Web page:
StingX71 wrote: »
    Dead_Iawn wrote: »
    hey sorry I'm new to pc gaming.. I have a 144hz monitor. I get around 100 frames in game at 1440p. do I even need to worry about gsync as I'm getting lower frames then the monitor? I do have a gsync monitor BTW

    You should be fine.

    yeah thanks... I have it on. It all looks good and smooth to me.. especially coming from an OG xbox to 1440P 100hz
  • Dragam
    688 postsMember, Battlefield 3, Battlefield 4, Battlefield, Battlefield 1, Battlefield V Member
    StingX71 wrote: »
    Dragam wrote: »
    OskooI_007 wrote: »
    You will only get tearing if the framerate goes above gsync's refresh rate. The whole point of gsync is to eliminate the need for vsync.

    The only thing enabling vsync in Nvidia control panel does is provide a safety net in case the framerate exceeds gsync's refresh rate.

    To be on the safe side, capping the framerate 4 frames below gsync's refresh rate would pretty much guarantee not a single frame would tear.

    Incorrect.

    Blurbusters guide also specifically states that you should turn vsync on in nvcp, and off on the game.

    https://www.blurbusters.com/gsync/gsync101-input-lag-tests-and-settings/14/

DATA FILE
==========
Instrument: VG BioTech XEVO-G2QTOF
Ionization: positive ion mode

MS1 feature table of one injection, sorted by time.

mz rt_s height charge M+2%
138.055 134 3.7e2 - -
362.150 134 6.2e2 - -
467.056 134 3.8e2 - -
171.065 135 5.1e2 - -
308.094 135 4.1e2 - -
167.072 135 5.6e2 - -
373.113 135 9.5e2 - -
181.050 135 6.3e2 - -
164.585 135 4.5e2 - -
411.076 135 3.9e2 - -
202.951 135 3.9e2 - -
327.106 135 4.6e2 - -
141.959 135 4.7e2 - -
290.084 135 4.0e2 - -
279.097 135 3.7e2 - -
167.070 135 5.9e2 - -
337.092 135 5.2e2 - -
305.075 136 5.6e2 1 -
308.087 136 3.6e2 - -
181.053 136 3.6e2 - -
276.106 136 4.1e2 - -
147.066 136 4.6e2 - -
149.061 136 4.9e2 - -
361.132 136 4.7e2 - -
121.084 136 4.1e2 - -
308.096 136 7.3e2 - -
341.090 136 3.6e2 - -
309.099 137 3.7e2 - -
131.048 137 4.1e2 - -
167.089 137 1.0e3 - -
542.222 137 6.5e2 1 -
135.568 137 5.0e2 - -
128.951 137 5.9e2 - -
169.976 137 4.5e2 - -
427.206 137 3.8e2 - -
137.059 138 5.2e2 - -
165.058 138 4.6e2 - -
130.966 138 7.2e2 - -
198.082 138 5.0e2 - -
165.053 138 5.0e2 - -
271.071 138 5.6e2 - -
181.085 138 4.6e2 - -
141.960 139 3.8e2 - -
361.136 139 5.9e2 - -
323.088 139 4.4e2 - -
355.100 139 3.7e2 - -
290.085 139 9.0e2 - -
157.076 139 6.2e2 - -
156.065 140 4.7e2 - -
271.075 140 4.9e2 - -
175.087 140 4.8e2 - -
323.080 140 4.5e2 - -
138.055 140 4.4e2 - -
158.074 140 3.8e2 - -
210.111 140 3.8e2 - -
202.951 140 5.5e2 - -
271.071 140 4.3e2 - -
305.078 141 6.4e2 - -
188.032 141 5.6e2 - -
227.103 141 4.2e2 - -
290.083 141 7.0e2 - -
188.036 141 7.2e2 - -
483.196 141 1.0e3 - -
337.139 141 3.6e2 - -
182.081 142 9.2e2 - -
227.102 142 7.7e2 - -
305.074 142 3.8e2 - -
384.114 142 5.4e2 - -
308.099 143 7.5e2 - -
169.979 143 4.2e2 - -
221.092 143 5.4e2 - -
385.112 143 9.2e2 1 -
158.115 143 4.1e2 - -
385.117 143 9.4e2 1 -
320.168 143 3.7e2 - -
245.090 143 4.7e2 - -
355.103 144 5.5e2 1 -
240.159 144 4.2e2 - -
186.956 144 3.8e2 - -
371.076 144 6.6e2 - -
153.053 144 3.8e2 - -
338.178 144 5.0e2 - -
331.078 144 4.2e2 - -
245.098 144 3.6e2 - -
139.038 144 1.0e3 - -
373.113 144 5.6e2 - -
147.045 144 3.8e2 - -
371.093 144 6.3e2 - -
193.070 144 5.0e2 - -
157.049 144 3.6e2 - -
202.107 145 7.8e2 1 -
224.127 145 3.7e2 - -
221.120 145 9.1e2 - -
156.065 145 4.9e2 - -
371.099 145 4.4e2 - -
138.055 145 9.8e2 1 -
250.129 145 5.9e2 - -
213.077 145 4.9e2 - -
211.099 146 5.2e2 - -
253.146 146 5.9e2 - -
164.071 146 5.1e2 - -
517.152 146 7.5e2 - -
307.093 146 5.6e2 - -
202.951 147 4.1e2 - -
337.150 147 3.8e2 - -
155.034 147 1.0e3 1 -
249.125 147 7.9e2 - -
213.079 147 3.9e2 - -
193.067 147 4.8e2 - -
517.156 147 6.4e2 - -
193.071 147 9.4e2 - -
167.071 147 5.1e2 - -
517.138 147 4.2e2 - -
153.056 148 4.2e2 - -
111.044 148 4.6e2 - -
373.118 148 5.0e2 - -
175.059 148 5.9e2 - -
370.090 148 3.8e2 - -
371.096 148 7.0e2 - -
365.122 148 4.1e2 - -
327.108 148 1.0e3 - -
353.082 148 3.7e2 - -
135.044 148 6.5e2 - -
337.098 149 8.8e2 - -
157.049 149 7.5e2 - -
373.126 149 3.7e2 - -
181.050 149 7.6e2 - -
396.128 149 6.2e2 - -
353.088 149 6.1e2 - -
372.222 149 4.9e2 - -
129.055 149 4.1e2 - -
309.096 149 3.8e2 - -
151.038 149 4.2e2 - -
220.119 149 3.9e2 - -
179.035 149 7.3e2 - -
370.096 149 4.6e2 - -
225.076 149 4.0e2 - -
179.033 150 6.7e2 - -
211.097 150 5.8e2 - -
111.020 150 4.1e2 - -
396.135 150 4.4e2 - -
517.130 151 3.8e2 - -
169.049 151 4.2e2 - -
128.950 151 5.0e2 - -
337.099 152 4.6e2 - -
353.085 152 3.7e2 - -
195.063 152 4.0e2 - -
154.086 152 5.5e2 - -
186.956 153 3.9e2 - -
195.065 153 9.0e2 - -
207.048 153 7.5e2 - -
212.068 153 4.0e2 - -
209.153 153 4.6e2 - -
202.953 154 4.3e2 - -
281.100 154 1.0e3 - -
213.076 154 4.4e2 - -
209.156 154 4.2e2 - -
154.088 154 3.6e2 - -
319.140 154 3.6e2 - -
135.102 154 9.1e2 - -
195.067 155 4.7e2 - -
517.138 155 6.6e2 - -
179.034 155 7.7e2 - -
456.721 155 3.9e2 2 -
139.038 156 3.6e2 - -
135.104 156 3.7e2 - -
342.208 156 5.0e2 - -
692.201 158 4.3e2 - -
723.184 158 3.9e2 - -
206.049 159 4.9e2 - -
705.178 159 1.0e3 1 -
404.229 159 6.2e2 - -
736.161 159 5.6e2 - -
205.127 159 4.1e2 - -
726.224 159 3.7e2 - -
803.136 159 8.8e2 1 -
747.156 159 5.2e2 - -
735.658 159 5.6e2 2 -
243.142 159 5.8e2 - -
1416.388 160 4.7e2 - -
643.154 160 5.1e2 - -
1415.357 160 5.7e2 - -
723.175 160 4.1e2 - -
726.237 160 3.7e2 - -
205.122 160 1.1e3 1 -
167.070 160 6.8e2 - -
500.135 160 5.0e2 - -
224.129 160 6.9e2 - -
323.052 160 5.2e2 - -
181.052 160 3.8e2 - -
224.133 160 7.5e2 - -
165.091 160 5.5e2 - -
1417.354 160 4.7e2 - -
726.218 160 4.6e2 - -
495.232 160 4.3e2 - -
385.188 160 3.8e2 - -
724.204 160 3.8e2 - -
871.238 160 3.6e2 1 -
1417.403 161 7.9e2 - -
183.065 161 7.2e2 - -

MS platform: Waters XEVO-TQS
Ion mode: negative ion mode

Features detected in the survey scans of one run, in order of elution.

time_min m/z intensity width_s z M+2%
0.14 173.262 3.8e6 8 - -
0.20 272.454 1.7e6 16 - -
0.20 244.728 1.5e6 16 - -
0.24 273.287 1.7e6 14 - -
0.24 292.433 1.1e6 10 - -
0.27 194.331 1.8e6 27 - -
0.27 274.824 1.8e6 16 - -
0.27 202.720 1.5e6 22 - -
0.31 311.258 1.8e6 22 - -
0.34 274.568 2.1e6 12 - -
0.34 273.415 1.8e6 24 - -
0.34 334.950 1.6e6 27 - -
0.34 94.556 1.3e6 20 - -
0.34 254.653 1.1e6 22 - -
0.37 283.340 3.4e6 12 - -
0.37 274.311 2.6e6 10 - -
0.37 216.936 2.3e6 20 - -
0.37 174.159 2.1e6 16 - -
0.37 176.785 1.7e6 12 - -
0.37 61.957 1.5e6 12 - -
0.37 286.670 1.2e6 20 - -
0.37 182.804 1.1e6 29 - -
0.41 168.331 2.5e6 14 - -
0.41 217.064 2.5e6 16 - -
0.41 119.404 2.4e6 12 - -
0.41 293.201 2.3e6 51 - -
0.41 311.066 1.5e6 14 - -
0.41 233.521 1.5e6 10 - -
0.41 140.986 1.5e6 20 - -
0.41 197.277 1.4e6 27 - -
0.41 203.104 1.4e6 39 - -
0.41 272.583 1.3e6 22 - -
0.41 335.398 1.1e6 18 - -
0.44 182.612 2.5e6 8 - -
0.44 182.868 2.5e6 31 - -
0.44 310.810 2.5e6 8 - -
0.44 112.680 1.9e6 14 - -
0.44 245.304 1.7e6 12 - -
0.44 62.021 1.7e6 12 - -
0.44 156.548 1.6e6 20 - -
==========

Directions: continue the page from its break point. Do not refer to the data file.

If you keep your fps within your monitor/gsync's range, vsync will not engage. One could theorize you could keep it off if you keep your fps in check in a game like BF.

    From blurbusters.

    "While NVCP V-SYNC has no input lag reduction over in-game V-SYNC, and when used with G-SYNC + FPS limit, it will never engage, some in-game V-SYNC solutions may introduce their own frame buffer or frame pacing behaviors, enable triple buffer V-SYNC automatically (not optimal for the native double buffer of G-SYNC), or simply not function at all, and, thus, NVCP V-SYNC is the safest bet."

    Issue is (as mentioned above), that frametime variences can cause tearing to appear, if you don't have vsync forced on in nvcp along with gsync. And frametime variences are likely to happen in a game as cpu heavy as this.
  • Dragam
    688 postsMember, Battlefield 3, Battlefield 4, Battlefield, Battlefield 1, Battlefield V Member
    I'm a little confused. With a 144hz GSync monitor, assuming I turn V-SYnc off in game, do I still need to limit the frames to 141?

    Yes, you will always need to cap your fps 3 below the hz of your monitor - this is actually the most important part for optimal gsync performance.

    You can either just use rivatuner to limit fps for all your games (which is the easiest solution), or you can use ingame framelimiter in games that support it :)
  • Malzius
    63 postsMember, Battlefield 3, Battlefield 4, Battlefield Hardline, Battlefield, Battlefield 1, Battlefield V Member
    OskooI_007 wrote: »
    Nope. I'm 100% correct. I edited my post above to add clarity.
    You are indeed 100% correct its pointless to turn vsync on because if you cap your fps it ll never engage anyway, so it ll be off anyway all the time, i play on a 165 hz monitor and honestly above 140 hertz gsync is almost pointless as well because there is barely no tearing
  • afzSnickelfritz
    86 postsMember, Battlefield 3, Battlefield 4, Battlefield, Battlefield 1, Battlefield V Member